Proper names: Fregean or Millian?
Insufficiently familiar with the issue

From Googling the issue, I have concluded that this matter requires an entire course of study. I really don't know how to decide this matter, nor do I really know what this matter is "all about."

Science: scientific realism or scientific anti-realism?
Lean toward: scientific realism

We have done the experiments we've done, and we've gotten the results we've gotten. From there, the matter is highly subject to politics and interpretation; nevertheless, the numbers point where they point. We cannot ever "fully" decide any fact of the matter, yet we must act just the same, and this forces us to interpret data from our hopelessly subjective viewpoints.

Teletransporter (new matter): survival or death?
Accept: death

I'm not entirely convinced that I don't cease to exist and come into a new existence every night when I go to sleep and then wake up the next morning. With a "teletransporter," it seems blatantly obvious that one instantiation of "me" is utterly destroyed, and a new one just like it (complete with all my memories) is built from scratch at the target location. The teletransporter could (in principle) create the new me by scanning the old me without destroying it; it therefore seems obvious that the old me is not "moved" but "destroyed," and I am not "transported" but "reborn."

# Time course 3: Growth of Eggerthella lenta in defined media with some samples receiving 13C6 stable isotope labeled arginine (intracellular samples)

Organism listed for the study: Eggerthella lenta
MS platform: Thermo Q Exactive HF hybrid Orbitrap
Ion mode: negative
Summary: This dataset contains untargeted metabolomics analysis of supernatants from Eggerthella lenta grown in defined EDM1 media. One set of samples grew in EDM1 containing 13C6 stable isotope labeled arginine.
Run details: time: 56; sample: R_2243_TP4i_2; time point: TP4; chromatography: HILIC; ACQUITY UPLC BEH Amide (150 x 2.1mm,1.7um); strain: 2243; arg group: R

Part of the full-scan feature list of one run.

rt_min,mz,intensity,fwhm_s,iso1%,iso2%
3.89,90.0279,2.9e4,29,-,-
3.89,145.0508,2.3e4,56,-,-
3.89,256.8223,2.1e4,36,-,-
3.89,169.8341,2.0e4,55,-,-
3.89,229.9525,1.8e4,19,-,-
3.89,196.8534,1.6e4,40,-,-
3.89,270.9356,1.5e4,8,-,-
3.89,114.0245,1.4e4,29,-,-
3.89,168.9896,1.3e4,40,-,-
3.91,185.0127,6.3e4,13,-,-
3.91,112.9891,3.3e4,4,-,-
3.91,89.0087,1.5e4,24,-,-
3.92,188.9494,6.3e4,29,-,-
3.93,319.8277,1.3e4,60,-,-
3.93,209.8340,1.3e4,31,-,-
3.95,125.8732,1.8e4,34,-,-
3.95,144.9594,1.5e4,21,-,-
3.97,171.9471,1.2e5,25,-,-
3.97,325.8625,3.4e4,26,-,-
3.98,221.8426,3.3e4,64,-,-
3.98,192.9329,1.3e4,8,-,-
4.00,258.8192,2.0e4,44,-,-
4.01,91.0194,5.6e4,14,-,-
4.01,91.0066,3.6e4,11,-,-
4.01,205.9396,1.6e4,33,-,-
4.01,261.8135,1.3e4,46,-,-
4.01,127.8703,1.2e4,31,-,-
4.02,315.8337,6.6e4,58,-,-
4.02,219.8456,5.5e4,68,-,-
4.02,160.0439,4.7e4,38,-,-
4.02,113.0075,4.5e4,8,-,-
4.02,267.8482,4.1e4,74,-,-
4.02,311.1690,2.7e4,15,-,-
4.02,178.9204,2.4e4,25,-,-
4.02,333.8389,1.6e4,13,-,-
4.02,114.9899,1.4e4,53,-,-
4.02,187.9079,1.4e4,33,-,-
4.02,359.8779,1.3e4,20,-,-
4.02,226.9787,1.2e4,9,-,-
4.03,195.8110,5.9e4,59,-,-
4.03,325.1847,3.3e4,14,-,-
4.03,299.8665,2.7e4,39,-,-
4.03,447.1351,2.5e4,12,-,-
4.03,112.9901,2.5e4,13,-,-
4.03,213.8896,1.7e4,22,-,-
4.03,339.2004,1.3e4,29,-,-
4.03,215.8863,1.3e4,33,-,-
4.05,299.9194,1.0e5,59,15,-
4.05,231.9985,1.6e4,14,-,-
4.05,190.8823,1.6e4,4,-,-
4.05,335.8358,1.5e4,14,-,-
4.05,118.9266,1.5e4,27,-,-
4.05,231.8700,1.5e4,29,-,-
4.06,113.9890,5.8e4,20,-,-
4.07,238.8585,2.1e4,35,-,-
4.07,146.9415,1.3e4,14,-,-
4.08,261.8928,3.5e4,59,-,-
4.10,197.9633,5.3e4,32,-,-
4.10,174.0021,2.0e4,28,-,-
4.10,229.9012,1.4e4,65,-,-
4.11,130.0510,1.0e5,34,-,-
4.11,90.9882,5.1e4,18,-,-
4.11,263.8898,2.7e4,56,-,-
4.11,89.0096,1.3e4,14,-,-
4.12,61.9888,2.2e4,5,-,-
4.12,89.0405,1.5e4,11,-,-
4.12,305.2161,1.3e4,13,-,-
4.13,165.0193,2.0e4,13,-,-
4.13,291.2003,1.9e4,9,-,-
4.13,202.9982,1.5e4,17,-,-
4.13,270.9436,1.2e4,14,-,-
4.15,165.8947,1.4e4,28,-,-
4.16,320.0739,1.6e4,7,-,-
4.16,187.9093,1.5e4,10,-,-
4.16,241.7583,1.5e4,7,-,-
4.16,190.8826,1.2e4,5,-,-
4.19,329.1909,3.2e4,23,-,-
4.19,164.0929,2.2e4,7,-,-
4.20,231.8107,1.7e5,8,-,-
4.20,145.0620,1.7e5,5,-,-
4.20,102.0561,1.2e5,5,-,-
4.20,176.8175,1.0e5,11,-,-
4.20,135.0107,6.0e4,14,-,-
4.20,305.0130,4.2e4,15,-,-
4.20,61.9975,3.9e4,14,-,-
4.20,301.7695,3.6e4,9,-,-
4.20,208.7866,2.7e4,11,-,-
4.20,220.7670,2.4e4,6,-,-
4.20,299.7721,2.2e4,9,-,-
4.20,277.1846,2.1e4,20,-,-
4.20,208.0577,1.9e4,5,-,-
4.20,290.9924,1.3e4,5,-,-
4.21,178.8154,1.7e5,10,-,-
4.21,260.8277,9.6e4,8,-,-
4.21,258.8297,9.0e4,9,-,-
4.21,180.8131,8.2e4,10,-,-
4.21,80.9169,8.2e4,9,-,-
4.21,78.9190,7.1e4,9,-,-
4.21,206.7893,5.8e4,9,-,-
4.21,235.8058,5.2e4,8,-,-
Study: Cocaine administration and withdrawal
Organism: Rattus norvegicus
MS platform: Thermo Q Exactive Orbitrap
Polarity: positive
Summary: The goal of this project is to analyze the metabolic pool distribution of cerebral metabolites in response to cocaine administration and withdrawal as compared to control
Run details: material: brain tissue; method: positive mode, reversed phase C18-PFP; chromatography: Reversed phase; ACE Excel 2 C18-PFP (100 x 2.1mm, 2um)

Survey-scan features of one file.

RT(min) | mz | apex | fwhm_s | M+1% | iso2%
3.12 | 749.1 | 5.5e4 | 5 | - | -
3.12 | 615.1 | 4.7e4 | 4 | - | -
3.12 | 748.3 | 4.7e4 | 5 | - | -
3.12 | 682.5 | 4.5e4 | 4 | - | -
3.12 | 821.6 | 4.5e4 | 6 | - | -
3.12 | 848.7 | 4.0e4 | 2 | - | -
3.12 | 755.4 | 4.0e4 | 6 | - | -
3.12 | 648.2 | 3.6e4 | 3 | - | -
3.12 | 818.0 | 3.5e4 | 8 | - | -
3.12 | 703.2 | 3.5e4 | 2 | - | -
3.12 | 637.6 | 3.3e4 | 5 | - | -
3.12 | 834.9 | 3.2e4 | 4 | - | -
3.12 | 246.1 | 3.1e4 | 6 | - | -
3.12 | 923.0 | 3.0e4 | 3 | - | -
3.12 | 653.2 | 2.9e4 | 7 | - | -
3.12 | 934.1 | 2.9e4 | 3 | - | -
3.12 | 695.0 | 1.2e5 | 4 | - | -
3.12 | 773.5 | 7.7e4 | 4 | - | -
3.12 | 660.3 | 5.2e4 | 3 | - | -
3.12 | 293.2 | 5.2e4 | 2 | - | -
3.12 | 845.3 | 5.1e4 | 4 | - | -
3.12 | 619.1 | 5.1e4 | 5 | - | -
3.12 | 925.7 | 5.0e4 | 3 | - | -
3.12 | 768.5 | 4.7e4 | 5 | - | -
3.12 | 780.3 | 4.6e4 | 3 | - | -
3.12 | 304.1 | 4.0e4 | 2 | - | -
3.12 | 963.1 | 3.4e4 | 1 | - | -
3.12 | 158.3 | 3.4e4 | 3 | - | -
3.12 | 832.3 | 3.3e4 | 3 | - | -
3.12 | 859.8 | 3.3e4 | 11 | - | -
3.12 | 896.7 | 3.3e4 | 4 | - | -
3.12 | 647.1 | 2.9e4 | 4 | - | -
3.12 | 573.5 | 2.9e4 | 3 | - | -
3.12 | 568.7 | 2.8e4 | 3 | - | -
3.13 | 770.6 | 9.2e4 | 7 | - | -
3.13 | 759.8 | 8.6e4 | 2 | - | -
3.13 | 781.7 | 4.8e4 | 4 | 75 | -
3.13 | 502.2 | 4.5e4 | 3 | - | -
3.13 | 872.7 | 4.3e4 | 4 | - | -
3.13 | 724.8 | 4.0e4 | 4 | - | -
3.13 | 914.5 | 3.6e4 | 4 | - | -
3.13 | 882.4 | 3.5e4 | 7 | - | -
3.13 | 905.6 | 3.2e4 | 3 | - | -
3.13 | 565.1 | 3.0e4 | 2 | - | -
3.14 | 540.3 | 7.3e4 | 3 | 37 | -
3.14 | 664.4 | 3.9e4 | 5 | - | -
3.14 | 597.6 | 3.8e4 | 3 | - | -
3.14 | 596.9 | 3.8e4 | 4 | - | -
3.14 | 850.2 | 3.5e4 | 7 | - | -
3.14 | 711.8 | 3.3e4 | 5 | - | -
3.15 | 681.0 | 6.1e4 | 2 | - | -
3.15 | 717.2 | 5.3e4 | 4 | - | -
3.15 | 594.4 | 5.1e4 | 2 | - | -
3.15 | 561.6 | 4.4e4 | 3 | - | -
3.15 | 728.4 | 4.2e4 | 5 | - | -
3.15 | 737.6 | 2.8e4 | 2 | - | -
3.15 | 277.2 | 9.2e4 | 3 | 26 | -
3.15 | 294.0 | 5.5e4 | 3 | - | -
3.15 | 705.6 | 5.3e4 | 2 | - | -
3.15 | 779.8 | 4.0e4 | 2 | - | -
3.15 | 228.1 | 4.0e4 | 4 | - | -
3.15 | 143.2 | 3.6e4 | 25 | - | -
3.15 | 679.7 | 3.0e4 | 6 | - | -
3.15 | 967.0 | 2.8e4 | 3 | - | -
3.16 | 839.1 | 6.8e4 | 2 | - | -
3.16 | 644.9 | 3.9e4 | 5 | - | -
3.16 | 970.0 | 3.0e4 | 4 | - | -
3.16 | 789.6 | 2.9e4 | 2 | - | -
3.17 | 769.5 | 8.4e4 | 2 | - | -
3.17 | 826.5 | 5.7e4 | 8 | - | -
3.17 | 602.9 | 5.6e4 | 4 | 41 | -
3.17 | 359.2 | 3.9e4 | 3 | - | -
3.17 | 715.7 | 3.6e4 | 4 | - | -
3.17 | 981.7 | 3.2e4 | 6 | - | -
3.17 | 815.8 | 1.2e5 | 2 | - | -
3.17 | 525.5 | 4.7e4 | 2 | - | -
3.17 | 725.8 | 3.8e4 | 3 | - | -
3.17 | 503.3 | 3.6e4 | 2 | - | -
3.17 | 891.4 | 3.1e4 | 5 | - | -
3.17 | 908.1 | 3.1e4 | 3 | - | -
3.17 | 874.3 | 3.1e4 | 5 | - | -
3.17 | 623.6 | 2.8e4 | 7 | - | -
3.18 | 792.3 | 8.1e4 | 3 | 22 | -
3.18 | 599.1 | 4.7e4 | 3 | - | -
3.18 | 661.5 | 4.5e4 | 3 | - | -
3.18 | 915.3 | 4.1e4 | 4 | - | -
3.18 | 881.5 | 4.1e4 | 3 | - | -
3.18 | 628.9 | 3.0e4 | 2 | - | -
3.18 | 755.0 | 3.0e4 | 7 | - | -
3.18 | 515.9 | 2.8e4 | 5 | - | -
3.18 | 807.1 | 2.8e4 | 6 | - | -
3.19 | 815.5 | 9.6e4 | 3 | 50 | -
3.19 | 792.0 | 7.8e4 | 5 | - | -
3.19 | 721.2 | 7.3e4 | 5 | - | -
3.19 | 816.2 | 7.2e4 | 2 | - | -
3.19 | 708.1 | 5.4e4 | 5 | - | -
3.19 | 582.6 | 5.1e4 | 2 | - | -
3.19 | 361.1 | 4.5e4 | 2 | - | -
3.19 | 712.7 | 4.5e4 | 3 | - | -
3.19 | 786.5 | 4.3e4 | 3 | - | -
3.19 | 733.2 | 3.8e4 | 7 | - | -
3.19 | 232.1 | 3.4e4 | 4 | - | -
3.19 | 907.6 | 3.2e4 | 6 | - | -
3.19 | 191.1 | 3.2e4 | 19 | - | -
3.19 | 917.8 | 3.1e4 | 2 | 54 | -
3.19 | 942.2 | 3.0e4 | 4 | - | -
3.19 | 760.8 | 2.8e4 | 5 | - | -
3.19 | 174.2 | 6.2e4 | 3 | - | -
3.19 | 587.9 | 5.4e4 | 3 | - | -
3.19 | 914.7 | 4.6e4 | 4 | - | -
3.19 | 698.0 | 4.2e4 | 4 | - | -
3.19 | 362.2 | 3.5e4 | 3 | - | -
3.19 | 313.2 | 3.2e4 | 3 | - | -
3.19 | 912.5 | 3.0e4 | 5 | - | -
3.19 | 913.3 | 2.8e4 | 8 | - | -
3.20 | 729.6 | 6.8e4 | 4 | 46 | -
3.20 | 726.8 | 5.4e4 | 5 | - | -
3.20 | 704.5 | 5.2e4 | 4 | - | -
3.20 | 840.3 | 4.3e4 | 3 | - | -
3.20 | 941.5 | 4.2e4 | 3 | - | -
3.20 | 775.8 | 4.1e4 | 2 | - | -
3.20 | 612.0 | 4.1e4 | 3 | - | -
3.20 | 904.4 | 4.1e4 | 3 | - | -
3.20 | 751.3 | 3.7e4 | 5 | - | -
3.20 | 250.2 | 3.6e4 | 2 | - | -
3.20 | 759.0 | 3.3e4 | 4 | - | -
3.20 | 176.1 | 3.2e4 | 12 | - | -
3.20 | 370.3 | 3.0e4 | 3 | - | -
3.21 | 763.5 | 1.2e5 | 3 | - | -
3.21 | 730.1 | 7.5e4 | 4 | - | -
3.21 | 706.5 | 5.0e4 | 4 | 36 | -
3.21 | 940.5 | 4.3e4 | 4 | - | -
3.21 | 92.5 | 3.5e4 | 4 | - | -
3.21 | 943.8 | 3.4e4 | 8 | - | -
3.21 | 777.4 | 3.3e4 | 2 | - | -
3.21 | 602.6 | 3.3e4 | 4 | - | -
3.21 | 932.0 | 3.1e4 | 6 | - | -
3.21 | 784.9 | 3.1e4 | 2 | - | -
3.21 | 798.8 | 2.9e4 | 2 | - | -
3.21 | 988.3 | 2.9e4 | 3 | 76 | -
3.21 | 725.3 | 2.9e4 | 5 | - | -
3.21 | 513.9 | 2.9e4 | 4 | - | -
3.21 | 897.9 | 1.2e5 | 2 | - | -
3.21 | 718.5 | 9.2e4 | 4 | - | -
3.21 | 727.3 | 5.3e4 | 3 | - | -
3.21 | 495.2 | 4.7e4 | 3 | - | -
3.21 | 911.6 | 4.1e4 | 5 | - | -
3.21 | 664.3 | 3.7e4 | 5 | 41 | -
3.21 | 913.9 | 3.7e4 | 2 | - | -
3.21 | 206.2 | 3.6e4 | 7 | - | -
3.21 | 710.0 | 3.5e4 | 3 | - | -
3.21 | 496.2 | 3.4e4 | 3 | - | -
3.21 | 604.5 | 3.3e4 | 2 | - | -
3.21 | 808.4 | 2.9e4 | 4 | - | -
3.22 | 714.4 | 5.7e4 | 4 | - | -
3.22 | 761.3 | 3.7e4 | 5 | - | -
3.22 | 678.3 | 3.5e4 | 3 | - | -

Time: A-theory or B-theory?
Accept another alternative